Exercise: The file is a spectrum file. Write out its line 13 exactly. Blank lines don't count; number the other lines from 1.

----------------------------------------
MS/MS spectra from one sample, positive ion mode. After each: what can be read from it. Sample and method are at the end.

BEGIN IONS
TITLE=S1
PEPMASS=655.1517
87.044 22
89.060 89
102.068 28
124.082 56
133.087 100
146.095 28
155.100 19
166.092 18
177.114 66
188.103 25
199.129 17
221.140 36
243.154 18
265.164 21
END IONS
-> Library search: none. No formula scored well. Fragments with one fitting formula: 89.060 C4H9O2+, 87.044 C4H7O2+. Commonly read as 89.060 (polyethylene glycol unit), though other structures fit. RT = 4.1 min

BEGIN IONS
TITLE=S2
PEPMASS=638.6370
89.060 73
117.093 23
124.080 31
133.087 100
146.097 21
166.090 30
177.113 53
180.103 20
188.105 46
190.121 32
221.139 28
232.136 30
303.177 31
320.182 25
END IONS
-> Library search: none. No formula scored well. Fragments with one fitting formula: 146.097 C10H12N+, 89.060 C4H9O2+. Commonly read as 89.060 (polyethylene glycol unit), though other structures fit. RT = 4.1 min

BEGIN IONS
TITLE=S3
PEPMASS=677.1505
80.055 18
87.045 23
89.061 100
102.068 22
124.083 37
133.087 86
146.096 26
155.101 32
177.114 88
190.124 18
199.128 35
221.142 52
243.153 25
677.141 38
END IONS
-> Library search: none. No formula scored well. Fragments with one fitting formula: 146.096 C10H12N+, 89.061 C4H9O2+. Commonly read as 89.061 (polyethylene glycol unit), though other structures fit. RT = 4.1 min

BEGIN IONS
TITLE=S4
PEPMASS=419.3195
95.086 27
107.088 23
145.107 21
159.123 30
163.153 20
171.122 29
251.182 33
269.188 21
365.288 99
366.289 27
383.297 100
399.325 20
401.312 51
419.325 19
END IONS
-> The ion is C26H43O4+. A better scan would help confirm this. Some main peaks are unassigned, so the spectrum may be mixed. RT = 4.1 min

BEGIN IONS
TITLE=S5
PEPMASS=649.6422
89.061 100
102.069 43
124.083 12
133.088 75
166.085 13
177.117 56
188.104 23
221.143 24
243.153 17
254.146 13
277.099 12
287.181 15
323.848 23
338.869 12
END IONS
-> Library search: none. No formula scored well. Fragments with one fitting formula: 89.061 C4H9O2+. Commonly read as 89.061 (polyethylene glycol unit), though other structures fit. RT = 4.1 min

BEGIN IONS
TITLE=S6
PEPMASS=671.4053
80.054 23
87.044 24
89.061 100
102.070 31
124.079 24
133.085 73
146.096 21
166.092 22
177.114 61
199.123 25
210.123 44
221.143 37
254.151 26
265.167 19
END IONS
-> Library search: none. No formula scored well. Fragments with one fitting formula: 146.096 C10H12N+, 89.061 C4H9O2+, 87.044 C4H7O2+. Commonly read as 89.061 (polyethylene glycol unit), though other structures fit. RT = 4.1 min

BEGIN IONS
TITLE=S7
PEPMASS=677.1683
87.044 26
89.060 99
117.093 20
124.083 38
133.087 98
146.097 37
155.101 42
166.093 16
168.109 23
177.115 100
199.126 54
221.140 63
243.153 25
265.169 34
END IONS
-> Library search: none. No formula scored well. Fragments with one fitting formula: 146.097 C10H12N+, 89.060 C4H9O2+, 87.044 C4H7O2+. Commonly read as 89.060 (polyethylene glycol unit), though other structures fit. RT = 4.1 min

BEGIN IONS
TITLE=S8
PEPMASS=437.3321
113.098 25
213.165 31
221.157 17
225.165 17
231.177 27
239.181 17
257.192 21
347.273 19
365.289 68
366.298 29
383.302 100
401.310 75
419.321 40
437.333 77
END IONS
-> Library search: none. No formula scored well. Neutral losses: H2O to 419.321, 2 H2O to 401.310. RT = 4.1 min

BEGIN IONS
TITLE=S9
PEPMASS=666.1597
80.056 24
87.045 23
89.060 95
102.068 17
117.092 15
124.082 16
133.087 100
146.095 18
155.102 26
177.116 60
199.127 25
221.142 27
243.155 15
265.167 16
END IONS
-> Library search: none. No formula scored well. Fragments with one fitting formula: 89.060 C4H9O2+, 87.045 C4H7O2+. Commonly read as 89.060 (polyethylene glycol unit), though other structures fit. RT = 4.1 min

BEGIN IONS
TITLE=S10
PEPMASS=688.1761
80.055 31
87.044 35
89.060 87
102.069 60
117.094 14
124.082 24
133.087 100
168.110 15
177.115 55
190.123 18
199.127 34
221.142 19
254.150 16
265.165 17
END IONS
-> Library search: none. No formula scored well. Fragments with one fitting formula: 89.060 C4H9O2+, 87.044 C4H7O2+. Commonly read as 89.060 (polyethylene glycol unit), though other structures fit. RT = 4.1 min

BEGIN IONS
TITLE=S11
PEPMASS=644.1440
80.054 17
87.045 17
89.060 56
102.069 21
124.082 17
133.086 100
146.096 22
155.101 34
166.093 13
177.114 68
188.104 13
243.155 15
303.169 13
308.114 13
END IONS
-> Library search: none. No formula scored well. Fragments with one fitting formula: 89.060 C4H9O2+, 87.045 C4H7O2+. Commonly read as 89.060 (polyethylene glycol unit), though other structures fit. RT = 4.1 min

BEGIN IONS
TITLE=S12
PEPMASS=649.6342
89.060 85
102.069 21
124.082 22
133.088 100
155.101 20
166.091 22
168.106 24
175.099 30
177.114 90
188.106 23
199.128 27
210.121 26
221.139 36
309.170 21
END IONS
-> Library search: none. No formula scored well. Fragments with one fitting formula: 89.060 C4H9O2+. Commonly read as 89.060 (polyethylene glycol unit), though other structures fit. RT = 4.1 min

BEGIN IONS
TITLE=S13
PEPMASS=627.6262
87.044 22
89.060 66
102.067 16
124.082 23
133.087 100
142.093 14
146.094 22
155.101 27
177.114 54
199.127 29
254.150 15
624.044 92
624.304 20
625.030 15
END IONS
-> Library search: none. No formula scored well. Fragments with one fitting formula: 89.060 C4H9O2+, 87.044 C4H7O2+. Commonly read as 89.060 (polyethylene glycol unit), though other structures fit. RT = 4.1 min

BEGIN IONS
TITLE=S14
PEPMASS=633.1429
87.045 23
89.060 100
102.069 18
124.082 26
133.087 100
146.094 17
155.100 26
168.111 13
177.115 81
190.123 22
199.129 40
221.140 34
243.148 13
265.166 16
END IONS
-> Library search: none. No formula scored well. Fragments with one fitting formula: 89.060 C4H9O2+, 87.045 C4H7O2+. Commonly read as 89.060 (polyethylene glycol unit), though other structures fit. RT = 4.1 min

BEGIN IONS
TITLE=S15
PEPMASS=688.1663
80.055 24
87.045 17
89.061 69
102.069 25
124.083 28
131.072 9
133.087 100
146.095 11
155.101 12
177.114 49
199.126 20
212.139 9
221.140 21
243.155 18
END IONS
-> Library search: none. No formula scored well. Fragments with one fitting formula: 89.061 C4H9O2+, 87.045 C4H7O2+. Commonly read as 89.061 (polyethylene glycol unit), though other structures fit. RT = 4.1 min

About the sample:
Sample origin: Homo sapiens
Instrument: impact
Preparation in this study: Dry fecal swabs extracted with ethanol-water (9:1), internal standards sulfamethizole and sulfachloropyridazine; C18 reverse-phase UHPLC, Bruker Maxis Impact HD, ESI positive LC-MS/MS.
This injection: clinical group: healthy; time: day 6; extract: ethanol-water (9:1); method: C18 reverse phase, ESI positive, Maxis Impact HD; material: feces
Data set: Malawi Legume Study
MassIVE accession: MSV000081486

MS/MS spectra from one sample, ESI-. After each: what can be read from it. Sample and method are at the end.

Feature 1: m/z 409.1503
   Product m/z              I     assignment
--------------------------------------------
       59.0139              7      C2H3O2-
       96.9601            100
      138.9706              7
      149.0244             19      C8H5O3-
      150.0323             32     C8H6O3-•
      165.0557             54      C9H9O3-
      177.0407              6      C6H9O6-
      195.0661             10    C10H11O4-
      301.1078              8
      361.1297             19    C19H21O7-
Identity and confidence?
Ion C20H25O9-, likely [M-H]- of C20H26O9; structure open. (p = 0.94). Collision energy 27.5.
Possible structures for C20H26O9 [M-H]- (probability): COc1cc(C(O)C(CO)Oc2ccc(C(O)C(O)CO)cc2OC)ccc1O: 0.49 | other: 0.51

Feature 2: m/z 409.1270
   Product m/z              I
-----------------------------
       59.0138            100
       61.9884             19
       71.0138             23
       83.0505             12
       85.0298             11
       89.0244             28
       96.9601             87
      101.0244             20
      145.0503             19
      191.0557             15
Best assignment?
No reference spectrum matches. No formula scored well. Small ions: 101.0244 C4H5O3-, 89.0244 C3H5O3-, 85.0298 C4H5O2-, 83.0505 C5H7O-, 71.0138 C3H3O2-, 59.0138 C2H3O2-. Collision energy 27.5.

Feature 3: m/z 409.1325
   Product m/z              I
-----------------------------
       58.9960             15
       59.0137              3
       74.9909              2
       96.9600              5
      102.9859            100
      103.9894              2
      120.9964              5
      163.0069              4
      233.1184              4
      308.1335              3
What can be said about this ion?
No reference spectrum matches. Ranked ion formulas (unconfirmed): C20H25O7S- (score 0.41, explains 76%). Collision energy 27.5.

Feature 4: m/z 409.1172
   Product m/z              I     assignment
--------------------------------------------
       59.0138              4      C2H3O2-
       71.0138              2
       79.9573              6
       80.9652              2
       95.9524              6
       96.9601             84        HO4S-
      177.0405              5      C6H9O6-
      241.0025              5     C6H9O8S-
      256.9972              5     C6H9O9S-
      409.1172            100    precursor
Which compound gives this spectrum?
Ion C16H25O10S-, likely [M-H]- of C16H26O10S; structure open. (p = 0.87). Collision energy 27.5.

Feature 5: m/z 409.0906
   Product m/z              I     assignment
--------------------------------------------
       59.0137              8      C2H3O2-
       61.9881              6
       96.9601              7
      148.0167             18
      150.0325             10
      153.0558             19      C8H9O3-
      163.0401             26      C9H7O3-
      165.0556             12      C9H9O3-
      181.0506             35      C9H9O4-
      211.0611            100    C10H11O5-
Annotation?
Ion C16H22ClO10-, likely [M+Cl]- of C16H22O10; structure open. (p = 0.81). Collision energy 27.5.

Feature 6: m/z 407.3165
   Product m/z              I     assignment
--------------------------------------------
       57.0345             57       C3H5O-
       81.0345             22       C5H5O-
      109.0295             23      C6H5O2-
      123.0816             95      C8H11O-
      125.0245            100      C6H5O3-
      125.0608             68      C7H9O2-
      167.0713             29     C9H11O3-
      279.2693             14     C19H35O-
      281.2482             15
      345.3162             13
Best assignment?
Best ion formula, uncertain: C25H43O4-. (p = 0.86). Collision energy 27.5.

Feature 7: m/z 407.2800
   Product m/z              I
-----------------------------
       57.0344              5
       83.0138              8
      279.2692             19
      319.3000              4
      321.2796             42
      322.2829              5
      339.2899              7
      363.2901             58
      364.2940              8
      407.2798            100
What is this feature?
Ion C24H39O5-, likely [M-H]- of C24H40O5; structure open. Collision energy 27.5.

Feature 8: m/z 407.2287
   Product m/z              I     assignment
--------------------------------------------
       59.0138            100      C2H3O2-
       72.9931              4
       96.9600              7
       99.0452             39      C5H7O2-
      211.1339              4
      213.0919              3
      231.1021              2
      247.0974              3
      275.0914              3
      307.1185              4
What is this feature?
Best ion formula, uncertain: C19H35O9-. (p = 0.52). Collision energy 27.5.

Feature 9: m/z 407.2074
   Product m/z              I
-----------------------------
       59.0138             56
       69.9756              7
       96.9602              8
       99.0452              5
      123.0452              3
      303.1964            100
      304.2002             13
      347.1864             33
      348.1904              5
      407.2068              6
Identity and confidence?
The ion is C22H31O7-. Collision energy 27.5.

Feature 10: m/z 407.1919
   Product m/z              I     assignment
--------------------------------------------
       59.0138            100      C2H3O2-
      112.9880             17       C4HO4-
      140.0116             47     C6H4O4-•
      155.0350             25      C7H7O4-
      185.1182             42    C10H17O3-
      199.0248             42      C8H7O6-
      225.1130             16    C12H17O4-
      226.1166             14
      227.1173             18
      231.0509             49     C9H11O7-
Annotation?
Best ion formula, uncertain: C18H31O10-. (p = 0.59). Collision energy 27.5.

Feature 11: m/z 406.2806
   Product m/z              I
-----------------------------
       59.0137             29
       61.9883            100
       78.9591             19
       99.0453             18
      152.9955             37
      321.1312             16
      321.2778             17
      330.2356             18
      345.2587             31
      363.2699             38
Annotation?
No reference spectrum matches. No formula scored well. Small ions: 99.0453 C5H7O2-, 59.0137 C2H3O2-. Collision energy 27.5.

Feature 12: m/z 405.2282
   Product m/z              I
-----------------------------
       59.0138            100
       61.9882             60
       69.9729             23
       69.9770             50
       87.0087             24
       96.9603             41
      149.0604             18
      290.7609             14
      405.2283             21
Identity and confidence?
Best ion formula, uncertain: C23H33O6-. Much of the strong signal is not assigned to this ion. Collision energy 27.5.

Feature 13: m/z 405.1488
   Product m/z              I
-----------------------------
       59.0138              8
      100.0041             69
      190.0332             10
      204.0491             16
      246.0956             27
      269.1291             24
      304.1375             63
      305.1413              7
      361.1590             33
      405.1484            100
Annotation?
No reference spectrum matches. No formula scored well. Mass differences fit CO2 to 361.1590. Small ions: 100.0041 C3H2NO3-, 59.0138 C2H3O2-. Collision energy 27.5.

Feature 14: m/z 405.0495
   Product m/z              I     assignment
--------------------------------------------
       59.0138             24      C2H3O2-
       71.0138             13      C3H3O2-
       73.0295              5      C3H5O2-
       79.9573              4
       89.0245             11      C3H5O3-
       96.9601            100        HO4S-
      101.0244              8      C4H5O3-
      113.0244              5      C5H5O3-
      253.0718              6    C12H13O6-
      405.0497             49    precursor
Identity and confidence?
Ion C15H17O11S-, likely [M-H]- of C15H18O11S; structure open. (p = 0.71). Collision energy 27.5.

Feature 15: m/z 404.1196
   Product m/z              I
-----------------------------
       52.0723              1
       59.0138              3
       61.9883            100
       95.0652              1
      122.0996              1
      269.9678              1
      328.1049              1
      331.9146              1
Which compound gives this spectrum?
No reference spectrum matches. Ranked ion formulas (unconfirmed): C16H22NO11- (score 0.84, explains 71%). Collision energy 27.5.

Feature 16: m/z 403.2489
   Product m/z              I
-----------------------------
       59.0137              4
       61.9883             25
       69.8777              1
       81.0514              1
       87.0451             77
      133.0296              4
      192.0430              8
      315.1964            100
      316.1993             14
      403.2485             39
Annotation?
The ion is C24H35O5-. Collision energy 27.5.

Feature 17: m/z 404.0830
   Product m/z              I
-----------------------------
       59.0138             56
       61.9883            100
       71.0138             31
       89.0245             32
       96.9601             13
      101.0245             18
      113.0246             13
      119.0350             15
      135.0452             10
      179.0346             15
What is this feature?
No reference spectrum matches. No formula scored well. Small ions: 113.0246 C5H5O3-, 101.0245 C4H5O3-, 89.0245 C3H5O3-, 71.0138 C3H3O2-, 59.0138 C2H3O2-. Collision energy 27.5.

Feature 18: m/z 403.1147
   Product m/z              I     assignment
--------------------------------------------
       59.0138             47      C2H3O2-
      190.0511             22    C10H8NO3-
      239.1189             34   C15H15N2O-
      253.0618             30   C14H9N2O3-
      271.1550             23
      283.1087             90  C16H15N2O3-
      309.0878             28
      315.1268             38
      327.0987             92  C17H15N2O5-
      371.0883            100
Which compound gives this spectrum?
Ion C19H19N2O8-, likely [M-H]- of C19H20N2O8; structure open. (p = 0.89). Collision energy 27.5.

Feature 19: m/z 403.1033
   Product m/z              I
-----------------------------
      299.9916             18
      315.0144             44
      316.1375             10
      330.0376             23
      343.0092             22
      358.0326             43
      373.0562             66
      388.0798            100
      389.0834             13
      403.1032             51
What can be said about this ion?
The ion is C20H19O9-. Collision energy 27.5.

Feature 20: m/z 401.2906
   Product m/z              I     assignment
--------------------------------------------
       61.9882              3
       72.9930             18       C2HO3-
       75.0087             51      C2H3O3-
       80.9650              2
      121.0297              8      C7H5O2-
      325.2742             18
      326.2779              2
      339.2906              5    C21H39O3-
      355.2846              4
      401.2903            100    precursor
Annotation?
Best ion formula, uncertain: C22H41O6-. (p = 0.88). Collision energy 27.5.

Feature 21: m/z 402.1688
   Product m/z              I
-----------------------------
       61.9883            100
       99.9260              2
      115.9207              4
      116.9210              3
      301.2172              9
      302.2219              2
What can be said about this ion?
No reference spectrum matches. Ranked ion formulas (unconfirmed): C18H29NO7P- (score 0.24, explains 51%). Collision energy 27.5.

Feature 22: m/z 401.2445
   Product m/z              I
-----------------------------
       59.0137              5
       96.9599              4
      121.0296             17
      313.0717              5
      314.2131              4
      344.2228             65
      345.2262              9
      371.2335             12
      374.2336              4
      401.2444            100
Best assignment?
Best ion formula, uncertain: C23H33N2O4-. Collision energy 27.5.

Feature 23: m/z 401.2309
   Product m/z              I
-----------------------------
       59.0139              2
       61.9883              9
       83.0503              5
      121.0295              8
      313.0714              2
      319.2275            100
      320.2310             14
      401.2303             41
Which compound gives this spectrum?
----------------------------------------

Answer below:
177.114 66